1-Day Project: Arduino and nRF24L01+ Data Transceiver




MRF24J40 connection to Arduino



Pin mapping:

MRF Arduino
INTR 4 2 Interrupt 0
SCK 6 13 SCK
CS 8 7
VIN 10 3V3

Logging 3 photo-resistors


I have three photoresistors in my study that are measuring light coming from 3 directions and showing the live and historical data on the graphs below.


How did I do it?

Simple circuit.  Here is how the Arduino is hooked up.  (The resistors are 10k.)


/* Simple test of the functionality of the photo resistor

Connect a resistor (around 10k is a good value, higher
values gives higher readings) from pin 0 to GND. (see appendix of arduino notebook page 37 for schematics).


PhotoR 10K
+5 o—/\/\/–.–/\/\/—o GND
Pin 0 o———–

Similar setup for Pin 1 & Pin 2.


int lightLeftPin= A0;
int lightMidPin =A1;
int lightRightPin = A2;

int lightLeft, lightMid, lightRight;

void setup()
Serial.begin(9600); //Begin serial communcation

void loop()

lightLeft = analogRead(lightLeftPin);
lightMid = analogRead(lightMidPin);
lightRight = analogRead(lightRightPin);






I then setup an account at ThingSpeak.com

And to connect the arduino to the internet I used my laptop and a program called Seriot.  It can be downloaded from:



This program will listen to the serial port and write the data to ThingSpeak.com



You can then use Restful API calls to get to the data and to chart it.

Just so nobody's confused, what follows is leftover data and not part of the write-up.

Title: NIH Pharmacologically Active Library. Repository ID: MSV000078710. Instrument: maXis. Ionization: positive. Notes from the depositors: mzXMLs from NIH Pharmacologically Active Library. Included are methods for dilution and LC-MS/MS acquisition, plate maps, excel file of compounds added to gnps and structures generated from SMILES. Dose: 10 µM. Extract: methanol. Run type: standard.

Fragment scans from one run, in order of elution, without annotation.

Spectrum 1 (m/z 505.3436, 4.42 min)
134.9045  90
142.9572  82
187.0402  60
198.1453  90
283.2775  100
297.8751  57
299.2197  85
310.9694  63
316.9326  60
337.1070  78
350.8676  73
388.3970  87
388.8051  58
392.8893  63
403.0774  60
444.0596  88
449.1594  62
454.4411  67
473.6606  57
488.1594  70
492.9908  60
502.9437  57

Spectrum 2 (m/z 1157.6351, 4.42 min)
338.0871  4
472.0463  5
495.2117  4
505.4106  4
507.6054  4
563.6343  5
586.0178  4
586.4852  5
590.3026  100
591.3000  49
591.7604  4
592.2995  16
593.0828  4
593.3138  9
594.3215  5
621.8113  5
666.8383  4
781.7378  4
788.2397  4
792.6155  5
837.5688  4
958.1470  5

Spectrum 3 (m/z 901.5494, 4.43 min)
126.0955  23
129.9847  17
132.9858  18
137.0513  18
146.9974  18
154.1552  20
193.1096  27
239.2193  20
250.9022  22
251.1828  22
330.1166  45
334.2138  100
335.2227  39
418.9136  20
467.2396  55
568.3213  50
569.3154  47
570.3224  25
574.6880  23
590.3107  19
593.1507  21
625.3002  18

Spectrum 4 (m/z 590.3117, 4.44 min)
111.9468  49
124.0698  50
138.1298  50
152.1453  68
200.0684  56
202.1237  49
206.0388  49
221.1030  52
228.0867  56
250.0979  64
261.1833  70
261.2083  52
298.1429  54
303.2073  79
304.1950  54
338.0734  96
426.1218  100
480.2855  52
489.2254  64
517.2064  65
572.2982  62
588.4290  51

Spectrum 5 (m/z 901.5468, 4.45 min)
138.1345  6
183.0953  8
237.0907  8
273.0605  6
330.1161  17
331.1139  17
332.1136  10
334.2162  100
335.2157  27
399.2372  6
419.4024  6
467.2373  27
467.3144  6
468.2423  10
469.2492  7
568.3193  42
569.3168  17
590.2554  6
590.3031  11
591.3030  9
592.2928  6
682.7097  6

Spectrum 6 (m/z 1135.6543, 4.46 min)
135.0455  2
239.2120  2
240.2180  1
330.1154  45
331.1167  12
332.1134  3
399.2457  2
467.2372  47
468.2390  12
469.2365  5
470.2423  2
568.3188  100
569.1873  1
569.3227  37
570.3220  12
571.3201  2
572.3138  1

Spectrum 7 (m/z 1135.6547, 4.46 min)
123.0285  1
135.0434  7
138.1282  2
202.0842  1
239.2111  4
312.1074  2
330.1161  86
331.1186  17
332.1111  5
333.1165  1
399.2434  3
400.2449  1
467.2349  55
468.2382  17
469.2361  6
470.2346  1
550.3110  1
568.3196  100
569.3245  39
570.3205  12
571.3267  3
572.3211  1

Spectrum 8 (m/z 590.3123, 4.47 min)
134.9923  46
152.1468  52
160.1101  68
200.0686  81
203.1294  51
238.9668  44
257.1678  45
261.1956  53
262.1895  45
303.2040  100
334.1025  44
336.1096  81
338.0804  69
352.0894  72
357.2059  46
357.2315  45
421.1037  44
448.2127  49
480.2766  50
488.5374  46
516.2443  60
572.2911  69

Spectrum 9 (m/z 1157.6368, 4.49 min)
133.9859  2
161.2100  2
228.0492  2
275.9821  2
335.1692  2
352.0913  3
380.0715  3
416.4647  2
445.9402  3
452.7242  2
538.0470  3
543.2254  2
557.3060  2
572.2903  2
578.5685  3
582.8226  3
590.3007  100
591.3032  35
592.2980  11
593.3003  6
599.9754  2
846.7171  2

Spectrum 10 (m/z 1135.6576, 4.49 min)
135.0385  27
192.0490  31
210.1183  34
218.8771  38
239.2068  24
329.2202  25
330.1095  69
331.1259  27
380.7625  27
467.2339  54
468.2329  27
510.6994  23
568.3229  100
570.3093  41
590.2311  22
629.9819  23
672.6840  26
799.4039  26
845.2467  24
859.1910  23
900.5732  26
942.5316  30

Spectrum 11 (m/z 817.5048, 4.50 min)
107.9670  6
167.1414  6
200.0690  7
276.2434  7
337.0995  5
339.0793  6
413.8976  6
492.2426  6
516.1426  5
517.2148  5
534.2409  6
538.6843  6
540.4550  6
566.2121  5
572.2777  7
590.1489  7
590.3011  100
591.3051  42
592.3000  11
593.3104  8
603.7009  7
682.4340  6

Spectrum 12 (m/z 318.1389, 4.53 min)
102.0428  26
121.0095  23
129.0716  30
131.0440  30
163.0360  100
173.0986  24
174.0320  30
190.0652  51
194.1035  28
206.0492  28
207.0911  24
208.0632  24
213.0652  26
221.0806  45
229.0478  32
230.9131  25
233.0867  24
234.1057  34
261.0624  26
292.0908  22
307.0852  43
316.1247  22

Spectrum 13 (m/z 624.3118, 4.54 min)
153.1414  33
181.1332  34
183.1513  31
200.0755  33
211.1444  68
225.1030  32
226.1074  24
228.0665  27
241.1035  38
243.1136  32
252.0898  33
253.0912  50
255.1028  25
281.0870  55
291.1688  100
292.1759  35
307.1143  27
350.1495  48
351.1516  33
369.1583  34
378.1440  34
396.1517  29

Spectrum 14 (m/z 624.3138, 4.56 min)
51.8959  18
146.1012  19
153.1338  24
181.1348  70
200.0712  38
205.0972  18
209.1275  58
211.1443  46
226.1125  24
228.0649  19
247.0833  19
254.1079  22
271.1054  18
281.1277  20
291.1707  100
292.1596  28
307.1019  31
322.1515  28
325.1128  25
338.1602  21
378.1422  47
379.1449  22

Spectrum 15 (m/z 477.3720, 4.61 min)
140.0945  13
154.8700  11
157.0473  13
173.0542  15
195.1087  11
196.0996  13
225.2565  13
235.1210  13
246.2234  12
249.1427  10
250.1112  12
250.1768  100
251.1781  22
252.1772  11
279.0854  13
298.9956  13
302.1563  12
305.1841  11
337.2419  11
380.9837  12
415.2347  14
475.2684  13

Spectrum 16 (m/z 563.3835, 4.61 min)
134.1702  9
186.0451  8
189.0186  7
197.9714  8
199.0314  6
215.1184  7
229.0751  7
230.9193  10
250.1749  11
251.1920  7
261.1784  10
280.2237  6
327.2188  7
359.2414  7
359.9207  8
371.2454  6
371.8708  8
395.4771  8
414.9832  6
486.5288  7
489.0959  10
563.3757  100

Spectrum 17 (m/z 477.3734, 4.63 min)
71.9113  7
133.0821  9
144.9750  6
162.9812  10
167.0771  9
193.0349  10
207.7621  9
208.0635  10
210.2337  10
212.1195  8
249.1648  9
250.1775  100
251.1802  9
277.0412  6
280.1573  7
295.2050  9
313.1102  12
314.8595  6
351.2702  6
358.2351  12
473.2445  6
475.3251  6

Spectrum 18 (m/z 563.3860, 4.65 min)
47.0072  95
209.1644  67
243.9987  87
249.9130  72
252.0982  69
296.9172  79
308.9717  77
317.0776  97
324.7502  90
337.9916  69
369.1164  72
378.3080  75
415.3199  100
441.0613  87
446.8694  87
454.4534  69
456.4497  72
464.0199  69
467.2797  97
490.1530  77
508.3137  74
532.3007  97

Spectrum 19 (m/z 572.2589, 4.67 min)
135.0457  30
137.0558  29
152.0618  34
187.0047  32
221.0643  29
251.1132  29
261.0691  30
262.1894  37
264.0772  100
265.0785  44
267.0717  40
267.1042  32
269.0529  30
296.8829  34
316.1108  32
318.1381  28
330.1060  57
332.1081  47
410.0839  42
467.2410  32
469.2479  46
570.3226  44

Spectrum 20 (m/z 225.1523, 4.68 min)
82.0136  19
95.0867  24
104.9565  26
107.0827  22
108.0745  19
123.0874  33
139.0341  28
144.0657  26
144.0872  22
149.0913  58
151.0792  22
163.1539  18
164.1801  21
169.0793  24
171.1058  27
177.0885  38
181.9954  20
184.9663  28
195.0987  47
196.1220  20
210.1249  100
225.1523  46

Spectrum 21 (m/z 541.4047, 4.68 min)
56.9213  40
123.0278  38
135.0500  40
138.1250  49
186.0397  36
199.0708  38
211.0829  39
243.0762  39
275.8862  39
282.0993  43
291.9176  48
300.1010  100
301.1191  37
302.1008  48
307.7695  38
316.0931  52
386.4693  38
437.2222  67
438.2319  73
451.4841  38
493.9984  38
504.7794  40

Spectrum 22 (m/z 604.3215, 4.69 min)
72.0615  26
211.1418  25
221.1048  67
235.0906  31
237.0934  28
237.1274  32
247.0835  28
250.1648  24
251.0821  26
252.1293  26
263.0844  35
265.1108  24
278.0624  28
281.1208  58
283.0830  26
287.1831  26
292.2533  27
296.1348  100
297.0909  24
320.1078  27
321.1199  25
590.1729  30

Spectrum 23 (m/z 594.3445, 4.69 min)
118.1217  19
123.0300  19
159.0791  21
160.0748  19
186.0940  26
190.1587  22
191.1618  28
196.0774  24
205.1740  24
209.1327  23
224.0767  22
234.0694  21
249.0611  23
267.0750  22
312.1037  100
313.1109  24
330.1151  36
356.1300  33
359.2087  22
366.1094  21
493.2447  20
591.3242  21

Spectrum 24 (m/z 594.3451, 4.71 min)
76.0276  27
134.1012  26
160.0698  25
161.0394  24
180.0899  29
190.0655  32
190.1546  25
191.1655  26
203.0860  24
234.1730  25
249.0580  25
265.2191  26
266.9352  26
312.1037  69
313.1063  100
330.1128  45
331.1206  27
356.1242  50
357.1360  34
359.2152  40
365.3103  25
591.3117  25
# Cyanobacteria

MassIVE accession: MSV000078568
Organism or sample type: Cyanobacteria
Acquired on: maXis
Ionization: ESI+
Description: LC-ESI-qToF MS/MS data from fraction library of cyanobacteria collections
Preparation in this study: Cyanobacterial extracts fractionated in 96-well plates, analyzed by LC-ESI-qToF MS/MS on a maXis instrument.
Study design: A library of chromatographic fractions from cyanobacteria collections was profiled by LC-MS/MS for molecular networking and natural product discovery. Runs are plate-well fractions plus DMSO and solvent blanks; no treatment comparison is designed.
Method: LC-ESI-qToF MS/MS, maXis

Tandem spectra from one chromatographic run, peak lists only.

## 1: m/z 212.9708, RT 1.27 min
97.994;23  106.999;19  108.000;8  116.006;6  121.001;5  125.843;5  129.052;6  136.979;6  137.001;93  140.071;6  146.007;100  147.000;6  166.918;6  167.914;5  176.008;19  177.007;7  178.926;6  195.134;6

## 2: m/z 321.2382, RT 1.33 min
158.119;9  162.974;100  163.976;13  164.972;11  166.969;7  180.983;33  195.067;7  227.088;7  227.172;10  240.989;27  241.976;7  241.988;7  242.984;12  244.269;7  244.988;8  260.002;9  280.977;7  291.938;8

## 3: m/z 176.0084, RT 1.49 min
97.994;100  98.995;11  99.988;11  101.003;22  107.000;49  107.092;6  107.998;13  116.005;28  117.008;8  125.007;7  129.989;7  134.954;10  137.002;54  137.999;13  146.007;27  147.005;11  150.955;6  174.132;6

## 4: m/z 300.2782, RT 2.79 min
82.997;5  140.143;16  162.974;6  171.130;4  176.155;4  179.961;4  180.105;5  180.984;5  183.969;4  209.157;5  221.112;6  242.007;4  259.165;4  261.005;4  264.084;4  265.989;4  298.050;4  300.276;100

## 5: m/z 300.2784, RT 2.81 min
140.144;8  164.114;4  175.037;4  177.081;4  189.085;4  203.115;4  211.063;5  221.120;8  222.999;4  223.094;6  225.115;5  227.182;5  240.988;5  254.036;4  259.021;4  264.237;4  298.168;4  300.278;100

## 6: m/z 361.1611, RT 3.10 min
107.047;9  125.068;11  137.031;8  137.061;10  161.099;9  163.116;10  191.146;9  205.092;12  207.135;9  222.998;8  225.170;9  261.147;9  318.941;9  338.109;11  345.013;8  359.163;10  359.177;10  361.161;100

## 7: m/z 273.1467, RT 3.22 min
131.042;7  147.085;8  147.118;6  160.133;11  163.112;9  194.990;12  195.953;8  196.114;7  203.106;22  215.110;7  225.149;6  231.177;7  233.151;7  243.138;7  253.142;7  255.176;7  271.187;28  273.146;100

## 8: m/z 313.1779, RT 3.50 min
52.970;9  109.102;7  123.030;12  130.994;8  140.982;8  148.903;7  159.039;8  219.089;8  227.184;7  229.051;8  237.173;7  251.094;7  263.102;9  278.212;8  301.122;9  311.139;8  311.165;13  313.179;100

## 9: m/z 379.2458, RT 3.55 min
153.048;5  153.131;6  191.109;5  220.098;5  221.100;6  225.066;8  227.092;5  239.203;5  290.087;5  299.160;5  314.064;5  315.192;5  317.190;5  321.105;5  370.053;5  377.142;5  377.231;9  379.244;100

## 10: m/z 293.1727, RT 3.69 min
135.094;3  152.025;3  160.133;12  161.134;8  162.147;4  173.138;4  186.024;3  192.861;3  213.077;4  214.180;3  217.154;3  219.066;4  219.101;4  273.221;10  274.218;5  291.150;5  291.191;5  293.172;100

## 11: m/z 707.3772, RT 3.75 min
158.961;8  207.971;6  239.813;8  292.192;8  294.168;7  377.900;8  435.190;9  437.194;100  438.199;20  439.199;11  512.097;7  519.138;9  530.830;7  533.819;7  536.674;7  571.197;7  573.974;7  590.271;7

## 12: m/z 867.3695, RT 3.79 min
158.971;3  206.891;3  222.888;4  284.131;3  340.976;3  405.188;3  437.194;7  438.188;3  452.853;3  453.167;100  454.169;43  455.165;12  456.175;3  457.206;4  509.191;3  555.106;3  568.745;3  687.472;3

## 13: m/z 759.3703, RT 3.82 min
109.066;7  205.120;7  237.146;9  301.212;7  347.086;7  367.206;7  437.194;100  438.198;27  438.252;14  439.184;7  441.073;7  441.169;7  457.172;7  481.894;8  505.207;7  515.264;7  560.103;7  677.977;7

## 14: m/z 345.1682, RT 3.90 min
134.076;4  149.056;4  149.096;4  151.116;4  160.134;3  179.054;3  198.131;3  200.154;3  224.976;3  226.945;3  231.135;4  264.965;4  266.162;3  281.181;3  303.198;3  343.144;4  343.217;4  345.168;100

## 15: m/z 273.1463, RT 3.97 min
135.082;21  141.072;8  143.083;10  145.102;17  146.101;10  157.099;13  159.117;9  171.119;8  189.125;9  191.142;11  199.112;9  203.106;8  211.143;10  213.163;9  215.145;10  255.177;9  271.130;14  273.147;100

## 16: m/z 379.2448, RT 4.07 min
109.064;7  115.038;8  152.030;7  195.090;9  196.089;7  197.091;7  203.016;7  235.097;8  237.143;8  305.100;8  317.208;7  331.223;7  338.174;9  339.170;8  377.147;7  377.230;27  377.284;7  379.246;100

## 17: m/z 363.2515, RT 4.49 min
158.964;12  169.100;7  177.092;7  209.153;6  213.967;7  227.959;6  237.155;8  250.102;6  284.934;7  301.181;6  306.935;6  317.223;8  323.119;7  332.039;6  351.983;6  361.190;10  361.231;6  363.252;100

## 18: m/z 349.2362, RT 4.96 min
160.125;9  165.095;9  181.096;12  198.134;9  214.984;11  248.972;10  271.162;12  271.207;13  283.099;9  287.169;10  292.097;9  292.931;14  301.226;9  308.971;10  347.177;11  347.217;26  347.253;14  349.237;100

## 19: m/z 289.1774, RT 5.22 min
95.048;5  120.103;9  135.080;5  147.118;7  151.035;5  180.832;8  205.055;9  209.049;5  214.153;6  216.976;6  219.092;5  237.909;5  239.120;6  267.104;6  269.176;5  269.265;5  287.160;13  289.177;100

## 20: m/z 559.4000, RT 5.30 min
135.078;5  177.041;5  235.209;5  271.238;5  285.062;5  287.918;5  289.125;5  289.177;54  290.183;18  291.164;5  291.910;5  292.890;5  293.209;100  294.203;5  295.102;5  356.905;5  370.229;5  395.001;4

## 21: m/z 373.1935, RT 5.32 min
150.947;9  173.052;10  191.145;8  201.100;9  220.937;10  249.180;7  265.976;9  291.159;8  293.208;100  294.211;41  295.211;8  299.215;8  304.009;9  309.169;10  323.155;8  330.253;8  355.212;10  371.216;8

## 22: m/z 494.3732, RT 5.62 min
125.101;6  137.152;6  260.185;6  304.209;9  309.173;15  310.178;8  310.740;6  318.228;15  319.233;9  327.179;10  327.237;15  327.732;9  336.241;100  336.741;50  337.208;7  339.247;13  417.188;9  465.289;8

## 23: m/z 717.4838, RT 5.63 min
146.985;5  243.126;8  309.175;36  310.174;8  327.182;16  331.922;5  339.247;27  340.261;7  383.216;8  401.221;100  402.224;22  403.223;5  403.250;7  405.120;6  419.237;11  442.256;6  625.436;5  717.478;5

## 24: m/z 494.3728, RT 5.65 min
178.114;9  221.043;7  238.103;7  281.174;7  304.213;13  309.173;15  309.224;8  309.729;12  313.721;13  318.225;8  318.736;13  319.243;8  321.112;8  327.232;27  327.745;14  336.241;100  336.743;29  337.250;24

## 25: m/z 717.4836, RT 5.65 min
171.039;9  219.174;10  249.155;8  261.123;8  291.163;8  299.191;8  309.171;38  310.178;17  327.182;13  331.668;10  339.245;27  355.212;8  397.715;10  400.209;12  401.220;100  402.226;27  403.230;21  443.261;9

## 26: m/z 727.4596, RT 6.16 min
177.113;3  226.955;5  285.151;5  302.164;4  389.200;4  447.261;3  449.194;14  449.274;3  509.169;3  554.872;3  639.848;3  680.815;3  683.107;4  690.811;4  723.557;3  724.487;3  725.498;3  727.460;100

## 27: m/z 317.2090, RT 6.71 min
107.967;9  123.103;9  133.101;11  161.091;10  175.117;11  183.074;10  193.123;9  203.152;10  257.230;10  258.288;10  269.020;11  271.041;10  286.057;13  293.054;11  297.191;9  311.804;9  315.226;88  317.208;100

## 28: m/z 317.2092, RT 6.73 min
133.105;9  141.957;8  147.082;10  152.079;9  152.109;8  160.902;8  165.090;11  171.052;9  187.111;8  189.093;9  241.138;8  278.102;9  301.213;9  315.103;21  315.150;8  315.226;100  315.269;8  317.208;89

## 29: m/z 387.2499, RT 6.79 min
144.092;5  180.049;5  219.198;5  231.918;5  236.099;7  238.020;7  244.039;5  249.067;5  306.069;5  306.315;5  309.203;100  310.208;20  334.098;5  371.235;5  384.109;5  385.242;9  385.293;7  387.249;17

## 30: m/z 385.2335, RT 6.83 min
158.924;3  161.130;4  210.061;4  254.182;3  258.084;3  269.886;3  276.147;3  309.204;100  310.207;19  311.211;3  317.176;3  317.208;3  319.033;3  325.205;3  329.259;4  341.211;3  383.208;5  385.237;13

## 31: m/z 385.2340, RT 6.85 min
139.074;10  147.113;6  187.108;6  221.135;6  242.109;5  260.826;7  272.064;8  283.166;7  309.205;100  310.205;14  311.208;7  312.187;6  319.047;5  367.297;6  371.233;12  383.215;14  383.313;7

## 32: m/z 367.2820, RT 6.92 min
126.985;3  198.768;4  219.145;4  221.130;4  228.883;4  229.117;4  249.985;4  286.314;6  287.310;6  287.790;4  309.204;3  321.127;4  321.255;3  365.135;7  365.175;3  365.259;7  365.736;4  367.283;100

They have a nice ChartEditor





Arduino on a BreadBoard and using the MRF24J40MA ZigBee module

Two accomplishments today.  First, I was able to use the Atmel 328P chip outside of the Arduino board.  What is the benefit of this?  First, cost..  The Arduino UNO is currently $25 but the Atmel 328P is only $1,86 if you buy it on eBay, and only a few dollars more if you buy it from some place else.  However, you are going to need a few more components such as a 16MHz crystal, a few capacitors, resistors, voltage regulator, wires, and something mount it on..  All told, probably another $5.  Now you won’t have the nice board, the USB to serial converter, the 3.3volts power connection (could easily use two resistors to create a voltage divider to step the 5V down).  So it is not an apple to apple comparison.  But if you want to have these chips in a lot of little projects, then you are going to have a lot more options when the price gets to the $5-$10 range instead of the $25 range.


Also, you can compact the design down to just what you need.  You have more control over the final form factor.  And this is also a good step into the world of microcontrollers in general.  Before you know it, you will be programming the entire Atmel family of chips..


So, how to get started.  There were a number of really good tutorials that I looked through.:


Here is the configuration I used to burn the boot loader onto the Atmel 328P.
To program it I just inserted it into the Arduino, downloaded the program, and then removed the Atmel 328P.
Here is the configuration I have it to run the “Blink” Example  (This is the “hello world” of arduino)
My other accomplishment today was getting the MicroChip MRF24J40MA module working with two Arduinos.  Starting out small, I have it so you can press a button on one arduino and a LED comes on the other:  (It really needs to be shown in a video.  I hope to upload one in the next few days)
20141118_164112 20141118_164119 20141118_164336 20141118_164339



Here is some more info about the module and how to use it:

Data sheet:

Information about data interface is in the datasheet for “MRF24J40 IEEE 802.15.4™ 2.4 GHz RF Transceiver

Data Sheet” (DS39776)http://ww1.microchip.com/downloads/en/DeviceDoc/39776C.pdf